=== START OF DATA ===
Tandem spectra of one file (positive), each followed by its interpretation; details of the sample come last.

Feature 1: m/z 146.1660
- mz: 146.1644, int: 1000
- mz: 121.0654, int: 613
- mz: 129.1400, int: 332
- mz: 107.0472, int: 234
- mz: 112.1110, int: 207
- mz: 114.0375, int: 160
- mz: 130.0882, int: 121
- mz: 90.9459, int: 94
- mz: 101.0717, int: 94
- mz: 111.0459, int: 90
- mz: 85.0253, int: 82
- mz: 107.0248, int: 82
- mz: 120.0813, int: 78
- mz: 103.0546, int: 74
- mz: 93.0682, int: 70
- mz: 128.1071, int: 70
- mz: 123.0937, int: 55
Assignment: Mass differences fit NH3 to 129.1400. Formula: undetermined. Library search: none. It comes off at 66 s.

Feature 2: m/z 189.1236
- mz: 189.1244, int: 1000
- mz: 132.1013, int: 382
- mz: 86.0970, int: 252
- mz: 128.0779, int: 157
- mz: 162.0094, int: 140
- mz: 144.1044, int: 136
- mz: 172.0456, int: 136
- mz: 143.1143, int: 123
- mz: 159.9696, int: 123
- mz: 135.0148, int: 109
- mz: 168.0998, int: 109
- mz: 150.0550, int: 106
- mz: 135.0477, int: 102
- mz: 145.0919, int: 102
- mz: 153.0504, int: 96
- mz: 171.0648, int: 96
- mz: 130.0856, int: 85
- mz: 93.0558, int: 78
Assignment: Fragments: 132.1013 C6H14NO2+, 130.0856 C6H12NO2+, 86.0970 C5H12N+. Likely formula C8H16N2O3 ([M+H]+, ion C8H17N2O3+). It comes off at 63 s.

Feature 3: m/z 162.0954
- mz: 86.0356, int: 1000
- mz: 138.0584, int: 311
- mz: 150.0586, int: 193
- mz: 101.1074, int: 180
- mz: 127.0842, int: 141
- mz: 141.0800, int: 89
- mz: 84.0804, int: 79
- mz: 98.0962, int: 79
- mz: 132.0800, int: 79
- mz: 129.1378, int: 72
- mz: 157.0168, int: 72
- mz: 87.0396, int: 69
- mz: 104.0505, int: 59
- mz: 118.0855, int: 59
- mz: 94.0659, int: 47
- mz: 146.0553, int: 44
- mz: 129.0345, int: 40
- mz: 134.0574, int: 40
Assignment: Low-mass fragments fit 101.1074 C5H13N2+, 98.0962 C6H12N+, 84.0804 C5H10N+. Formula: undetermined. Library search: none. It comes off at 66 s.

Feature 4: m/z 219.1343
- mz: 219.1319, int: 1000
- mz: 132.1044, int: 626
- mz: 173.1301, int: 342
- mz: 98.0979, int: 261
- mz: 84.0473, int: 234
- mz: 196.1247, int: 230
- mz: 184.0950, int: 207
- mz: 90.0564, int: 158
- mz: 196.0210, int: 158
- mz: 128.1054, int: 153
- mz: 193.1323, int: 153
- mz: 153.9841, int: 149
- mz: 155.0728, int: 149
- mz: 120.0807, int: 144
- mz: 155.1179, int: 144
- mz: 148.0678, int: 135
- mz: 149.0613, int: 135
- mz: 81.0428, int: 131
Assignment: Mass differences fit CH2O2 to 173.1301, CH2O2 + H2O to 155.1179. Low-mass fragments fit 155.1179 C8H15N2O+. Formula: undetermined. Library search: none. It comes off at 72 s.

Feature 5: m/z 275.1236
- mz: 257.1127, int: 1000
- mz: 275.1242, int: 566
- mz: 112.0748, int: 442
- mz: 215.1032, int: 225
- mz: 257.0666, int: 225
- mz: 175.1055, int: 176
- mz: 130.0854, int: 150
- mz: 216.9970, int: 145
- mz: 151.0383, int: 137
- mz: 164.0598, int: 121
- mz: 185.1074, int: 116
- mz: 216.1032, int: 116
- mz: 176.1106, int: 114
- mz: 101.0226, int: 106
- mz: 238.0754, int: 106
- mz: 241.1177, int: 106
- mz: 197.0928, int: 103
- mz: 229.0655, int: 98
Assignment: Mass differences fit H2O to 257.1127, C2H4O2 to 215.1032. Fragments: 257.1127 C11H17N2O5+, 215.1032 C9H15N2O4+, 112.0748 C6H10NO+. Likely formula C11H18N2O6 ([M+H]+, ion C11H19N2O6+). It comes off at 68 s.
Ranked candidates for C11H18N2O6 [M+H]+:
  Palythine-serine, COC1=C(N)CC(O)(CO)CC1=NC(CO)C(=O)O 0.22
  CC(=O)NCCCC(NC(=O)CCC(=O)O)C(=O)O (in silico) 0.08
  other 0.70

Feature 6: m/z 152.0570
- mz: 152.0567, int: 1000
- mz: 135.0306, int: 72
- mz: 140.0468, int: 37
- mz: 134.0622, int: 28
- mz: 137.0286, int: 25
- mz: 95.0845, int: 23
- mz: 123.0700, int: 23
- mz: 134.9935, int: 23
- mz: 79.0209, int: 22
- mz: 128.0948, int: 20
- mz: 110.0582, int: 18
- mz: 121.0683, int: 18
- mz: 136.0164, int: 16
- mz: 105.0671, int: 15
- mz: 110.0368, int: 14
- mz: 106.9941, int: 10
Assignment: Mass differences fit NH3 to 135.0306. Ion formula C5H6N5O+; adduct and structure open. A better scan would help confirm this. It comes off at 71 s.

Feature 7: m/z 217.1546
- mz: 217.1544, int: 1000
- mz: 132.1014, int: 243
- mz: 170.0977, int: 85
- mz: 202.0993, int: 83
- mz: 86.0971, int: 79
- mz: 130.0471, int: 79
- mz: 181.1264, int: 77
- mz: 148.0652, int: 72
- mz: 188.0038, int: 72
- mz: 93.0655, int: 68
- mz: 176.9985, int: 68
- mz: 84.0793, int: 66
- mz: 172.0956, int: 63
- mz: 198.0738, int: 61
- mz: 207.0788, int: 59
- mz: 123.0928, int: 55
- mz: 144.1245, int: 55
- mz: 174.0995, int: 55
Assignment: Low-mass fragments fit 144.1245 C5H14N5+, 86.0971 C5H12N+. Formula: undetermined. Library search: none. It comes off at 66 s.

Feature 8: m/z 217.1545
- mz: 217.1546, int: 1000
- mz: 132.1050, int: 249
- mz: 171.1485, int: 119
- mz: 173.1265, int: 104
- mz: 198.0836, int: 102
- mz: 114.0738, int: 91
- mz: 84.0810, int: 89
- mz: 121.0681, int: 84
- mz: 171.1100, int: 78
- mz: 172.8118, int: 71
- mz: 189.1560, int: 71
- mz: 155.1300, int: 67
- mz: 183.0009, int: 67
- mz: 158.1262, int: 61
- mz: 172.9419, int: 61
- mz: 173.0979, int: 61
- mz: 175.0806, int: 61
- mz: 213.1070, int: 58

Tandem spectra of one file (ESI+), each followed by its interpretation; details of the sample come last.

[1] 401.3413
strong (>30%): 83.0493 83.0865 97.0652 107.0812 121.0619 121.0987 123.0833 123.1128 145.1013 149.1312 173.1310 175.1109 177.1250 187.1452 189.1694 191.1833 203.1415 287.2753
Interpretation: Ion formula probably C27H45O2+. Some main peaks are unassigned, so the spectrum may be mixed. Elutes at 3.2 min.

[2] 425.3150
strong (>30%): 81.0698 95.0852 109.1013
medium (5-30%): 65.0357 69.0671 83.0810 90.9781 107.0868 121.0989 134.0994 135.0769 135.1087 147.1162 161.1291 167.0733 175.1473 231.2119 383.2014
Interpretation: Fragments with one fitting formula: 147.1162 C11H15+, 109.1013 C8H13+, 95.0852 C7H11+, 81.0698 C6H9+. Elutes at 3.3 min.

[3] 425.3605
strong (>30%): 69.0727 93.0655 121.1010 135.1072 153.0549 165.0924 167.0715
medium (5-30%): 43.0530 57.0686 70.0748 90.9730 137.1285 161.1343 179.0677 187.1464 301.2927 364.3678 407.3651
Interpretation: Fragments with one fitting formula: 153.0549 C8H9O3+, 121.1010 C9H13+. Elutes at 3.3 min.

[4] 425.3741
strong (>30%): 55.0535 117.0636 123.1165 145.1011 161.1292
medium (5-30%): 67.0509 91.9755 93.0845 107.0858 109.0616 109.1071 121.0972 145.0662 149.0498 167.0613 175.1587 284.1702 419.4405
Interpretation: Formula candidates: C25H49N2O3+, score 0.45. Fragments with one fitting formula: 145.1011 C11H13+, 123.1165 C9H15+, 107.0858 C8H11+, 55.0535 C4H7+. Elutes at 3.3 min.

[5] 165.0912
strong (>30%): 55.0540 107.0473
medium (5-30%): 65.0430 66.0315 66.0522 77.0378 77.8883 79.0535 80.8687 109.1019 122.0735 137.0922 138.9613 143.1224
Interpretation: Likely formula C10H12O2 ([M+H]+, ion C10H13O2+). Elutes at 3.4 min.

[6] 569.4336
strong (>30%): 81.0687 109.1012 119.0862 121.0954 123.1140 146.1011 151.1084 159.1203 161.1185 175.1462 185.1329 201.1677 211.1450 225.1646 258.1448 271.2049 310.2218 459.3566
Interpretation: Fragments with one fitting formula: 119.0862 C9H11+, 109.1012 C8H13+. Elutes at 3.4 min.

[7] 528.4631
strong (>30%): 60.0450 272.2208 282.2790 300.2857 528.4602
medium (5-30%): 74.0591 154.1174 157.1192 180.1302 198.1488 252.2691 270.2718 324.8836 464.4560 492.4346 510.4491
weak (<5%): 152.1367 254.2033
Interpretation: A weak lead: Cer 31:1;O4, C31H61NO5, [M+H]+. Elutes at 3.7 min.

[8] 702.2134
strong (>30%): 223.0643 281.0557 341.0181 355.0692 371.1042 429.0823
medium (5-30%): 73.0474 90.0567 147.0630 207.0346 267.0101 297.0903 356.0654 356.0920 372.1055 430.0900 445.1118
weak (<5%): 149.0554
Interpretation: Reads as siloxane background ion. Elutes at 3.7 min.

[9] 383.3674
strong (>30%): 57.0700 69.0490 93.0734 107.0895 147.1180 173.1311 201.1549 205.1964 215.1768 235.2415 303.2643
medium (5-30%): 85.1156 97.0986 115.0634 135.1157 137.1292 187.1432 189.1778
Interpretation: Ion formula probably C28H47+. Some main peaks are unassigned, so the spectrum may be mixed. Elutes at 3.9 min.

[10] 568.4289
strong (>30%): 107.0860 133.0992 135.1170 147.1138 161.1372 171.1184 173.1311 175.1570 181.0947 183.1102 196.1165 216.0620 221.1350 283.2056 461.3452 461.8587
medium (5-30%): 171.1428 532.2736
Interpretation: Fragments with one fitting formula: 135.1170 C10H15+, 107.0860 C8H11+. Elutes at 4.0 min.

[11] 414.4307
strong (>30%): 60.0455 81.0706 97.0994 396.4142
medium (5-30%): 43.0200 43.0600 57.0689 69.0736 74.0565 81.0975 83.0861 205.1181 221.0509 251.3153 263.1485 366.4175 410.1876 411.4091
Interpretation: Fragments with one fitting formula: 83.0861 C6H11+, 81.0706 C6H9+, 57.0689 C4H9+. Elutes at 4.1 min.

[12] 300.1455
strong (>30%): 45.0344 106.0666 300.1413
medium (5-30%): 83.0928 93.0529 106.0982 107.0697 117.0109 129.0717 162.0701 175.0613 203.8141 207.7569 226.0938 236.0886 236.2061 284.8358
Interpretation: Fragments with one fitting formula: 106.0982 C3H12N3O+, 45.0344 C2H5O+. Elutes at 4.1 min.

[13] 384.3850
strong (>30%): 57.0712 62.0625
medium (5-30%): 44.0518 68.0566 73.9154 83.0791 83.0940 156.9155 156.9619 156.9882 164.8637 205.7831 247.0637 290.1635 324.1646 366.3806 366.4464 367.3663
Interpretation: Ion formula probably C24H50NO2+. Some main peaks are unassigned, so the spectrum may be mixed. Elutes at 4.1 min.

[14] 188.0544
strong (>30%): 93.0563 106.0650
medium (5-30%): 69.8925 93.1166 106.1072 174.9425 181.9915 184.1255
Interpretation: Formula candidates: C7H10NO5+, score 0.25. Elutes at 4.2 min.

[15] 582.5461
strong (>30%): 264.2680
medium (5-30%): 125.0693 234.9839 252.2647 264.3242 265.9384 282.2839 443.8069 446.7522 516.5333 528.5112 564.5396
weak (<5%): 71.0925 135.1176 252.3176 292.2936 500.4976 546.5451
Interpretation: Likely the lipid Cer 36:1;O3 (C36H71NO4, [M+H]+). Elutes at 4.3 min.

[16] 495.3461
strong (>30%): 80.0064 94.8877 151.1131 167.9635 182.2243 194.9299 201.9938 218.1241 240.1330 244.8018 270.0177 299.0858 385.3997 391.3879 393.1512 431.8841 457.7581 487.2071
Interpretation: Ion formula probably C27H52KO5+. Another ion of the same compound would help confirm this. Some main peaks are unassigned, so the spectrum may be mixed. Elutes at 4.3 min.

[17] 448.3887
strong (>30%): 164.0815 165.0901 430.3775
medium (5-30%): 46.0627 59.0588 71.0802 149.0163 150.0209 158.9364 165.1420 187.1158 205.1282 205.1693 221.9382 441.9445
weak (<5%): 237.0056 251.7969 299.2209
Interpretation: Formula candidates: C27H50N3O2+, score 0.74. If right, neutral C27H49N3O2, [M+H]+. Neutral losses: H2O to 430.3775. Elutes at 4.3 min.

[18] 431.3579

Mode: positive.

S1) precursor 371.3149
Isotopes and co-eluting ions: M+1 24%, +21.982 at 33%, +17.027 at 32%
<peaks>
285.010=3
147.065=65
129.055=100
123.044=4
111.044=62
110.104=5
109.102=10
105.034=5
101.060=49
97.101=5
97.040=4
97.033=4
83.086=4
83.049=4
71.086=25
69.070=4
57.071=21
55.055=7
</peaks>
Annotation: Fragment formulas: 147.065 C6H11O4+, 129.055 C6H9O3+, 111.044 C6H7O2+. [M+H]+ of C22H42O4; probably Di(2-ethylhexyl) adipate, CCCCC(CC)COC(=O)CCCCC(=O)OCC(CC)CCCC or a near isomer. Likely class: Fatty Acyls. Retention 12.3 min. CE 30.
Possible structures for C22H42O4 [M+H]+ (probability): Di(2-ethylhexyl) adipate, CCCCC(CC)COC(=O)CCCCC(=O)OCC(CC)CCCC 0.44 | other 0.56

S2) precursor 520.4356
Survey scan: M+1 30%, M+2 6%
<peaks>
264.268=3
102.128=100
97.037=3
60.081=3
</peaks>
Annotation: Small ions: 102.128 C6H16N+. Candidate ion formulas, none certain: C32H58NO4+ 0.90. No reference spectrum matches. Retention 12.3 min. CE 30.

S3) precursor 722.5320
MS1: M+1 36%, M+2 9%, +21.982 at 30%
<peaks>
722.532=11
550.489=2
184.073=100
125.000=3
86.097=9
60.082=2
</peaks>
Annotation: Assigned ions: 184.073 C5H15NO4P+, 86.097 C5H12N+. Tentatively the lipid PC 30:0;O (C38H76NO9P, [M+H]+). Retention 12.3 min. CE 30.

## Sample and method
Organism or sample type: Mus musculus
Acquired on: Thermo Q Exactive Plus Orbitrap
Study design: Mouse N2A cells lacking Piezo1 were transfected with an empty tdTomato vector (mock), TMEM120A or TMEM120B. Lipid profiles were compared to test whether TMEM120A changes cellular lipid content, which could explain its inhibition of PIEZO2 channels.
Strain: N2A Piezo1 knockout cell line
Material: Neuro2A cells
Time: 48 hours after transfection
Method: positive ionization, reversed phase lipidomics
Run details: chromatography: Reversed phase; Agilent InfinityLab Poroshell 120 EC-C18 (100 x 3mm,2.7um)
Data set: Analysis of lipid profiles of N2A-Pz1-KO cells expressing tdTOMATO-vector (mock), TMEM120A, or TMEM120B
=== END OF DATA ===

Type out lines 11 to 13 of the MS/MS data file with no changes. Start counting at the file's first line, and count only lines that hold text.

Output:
- mz: 101.0717, int: 94
- mz: 111.0459, int: 90
- mz: 85.0253, int: 82